Benjamin Franklin Papers

To Benjamin Franklin from James Parker, 21 September 1747

From James Parker

ALS: American Philosophical Society

New York. Sept. 21. 1747.

Dear Sir

Last Week I accidently met Mr. DeLancey8 in the Streets: I ask’d him, if he had heard any Thing about the Affair, and he said No. I ask’d him, if he were willing to take the Money? He said Yes. I ask’d him how much it was? and he said £37 principal: which is more than what you mention. However, I will pay it, let it be what it may; On which I told him, I had Money of Yours in my Hands, and expected your Orders to pay it: and he said, It was well. I shall see him, God willing, Wednesday or Thursday.

I am heartily concerned at your frequent Losses. I will see about sending the Paper the first Boat.

Mr. H.9 is deprived of his being Councillor, and as he’s out of the Governor’s Favour, ’tis suppos’d he will be turn’d out of both his other Places before long.

The History of the Rebels1 will make about 24 Sheets; 8½ are done as you will perceive by what I send you.

As to what you say about the Materials I don’t think myself a competent Judge at all of the Prices, &c. I shall therefore rather entirely Submit it to you; tho’ unless you can better imagine it already than I, I am of Opinion, We had best wait till the Expiration of the Time; as we are both uncertain of our Lives so long; and if it please God to call me hence, I have none to leave either the Materials to, or a Desire to leave so much in Debt; you will then be obliged to take ’em again: I can then, if I live, give you a List of every Thing and you can set your Price on them.2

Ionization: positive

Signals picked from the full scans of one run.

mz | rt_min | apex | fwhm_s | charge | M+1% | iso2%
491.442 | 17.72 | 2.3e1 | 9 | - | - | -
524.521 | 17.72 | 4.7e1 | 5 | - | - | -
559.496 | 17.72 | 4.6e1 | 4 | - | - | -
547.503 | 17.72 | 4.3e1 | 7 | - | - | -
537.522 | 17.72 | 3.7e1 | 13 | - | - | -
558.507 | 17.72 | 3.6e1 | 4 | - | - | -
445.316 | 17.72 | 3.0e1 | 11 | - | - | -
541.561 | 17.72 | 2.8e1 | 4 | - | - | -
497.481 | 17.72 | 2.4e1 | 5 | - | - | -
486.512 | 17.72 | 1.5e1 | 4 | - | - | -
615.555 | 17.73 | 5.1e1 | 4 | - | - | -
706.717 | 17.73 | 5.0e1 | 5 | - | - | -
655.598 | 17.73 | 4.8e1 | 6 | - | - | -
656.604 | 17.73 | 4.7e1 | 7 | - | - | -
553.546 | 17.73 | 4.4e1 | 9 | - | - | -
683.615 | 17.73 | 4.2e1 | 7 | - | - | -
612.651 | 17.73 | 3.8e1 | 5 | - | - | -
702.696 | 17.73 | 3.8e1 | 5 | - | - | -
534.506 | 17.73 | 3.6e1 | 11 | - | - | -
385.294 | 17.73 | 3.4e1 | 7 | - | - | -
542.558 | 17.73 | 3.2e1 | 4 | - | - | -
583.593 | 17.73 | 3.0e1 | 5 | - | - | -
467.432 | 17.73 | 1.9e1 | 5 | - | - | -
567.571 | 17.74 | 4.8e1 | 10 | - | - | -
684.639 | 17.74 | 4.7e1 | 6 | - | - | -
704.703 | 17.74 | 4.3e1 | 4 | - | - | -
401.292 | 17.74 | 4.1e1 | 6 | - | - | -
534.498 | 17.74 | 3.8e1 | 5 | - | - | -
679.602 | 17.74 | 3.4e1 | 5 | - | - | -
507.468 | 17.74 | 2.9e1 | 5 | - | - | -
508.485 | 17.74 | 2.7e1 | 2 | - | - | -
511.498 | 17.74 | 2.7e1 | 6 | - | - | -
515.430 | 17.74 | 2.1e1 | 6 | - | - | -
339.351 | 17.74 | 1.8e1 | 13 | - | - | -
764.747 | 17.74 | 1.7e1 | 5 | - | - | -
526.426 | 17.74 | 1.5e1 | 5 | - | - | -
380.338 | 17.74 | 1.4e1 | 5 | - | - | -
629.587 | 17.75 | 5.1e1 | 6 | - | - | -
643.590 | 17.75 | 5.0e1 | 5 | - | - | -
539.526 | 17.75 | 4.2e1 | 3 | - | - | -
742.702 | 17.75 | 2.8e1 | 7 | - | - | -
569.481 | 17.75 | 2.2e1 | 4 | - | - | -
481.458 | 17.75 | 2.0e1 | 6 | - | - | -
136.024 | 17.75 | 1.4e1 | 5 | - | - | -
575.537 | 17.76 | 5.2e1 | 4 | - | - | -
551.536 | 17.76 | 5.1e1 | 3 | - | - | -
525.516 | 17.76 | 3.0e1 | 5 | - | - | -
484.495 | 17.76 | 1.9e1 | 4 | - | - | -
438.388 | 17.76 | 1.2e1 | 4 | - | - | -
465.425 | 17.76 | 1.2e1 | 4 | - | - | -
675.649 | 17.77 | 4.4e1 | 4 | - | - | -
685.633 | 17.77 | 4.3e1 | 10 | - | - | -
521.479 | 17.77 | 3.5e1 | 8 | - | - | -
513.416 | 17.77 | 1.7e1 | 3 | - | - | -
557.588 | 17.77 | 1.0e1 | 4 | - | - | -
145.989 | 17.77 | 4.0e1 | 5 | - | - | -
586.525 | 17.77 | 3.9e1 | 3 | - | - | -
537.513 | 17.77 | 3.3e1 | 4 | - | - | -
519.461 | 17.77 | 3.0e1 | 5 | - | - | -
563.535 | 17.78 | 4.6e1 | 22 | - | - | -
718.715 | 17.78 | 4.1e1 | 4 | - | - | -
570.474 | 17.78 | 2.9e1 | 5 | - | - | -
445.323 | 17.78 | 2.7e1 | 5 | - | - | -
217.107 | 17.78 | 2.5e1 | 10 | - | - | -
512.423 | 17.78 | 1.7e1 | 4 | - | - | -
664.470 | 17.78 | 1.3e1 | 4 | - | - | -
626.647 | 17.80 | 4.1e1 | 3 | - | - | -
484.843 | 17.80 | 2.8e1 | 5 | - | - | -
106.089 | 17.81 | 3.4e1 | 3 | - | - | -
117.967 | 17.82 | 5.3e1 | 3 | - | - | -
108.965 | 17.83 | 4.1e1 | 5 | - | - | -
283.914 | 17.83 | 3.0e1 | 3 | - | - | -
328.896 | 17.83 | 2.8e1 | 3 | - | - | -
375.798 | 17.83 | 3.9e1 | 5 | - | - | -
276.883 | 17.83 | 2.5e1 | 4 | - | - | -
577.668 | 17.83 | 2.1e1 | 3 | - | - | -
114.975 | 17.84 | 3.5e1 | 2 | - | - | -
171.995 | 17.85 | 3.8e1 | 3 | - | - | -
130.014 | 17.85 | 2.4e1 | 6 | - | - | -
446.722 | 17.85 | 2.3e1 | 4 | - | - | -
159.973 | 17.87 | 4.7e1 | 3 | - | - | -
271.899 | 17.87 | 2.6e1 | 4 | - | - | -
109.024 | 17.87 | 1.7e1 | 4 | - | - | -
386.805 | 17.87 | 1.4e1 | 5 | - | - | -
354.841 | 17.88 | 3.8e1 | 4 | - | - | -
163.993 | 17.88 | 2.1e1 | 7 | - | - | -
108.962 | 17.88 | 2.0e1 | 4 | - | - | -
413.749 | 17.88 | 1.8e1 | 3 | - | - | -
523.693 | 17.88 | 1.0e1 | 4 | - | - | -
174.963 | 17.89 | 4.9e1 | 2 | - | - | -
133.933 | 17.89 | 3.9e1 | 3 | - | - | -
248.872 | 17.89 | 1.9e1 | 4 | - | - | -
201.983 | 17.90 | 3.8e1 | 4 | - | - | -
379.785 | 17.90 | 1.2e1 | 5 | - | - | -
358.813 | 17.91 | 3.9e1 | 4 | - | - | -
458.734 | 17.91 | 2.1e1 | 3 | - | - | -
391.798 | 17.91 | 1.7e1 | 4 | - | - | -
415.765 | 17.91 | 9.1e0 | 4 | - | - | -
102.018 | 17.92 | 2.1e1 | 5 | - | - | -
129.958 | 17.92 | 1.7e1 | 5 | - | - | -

The first Half Sheet of the History of the Rebellion, is of the new Letter, it sets up all the Italick, to about Half a Page more. It is not bottle-ars’d; but is unhappily about a Hair-space shorter than the other, i.e. the Old: so won’t stand in the same Word, but will do in the same page. This Letter will do very well for what Long-primer is in the Spelling-Books, &c.

I have not got Pay of the Undertakers of the History; but am promis’d some this Week: if tis not done, I must stop yet; for I begin to have less confidence than before: Hynshaw being poor, and t’other I’m afraid not honest.

I will see about the Marble Paper, &c. with all convenient Speed.

I was about purchasing a Saw of Mr. Meredith;3 if you have not already nail’d up the Box, and it is long enough to put the Plate in, I should be glad if you would put that in with the Books. Those sort of Saws are not to be got here.

I could wish you would send me One Ream of Cartridge Paper Along with the other Things, I not having above 8 Quire of that sort in the House.

The Sickness is greatly abated, thank God, tho’ there be a pretty many yet down with it, and some die of it still; By God’s Mercy, we are all well. With all our Respects, &c. remain Sir your most obliged Servant

James Parker

[Note numbering follows the Franklin Papers source.]

8Neither DeLancey nor the subject of this conversation has been identified.

9Daniel Horsmanden (1694–1778), a lawyer trained in the Middle and Inner Temples, by 1747 was a member of the Governor’s Council, Recorder of the City of New York, and third judge of the Supreme Court. For his outspoken opposition Governor Clinton stripped him of all his offices, 1747. He was reappointed to the Supreme Court in 1753, becoming chief justice in 1763, and he was restored to the Council in 1755. DAB. He was one of the New Yorkers who applied for membership in APS in 1744. Colden Paps., III, 82.

1Parker reprinted John Marchant’s The History of the Present Rebellion (London, 1746) under the title The History of the Late Rebellion, In Great-Britain, 1747. The work was done for John Hyndshaw (or Hinshaw), New York bookbinder, and John Thomson of Elizabeth, N. J., by whom it was offered for sale.

2See the partnership agreement between BF and Parker, above, II, 341–5.

3Not identified.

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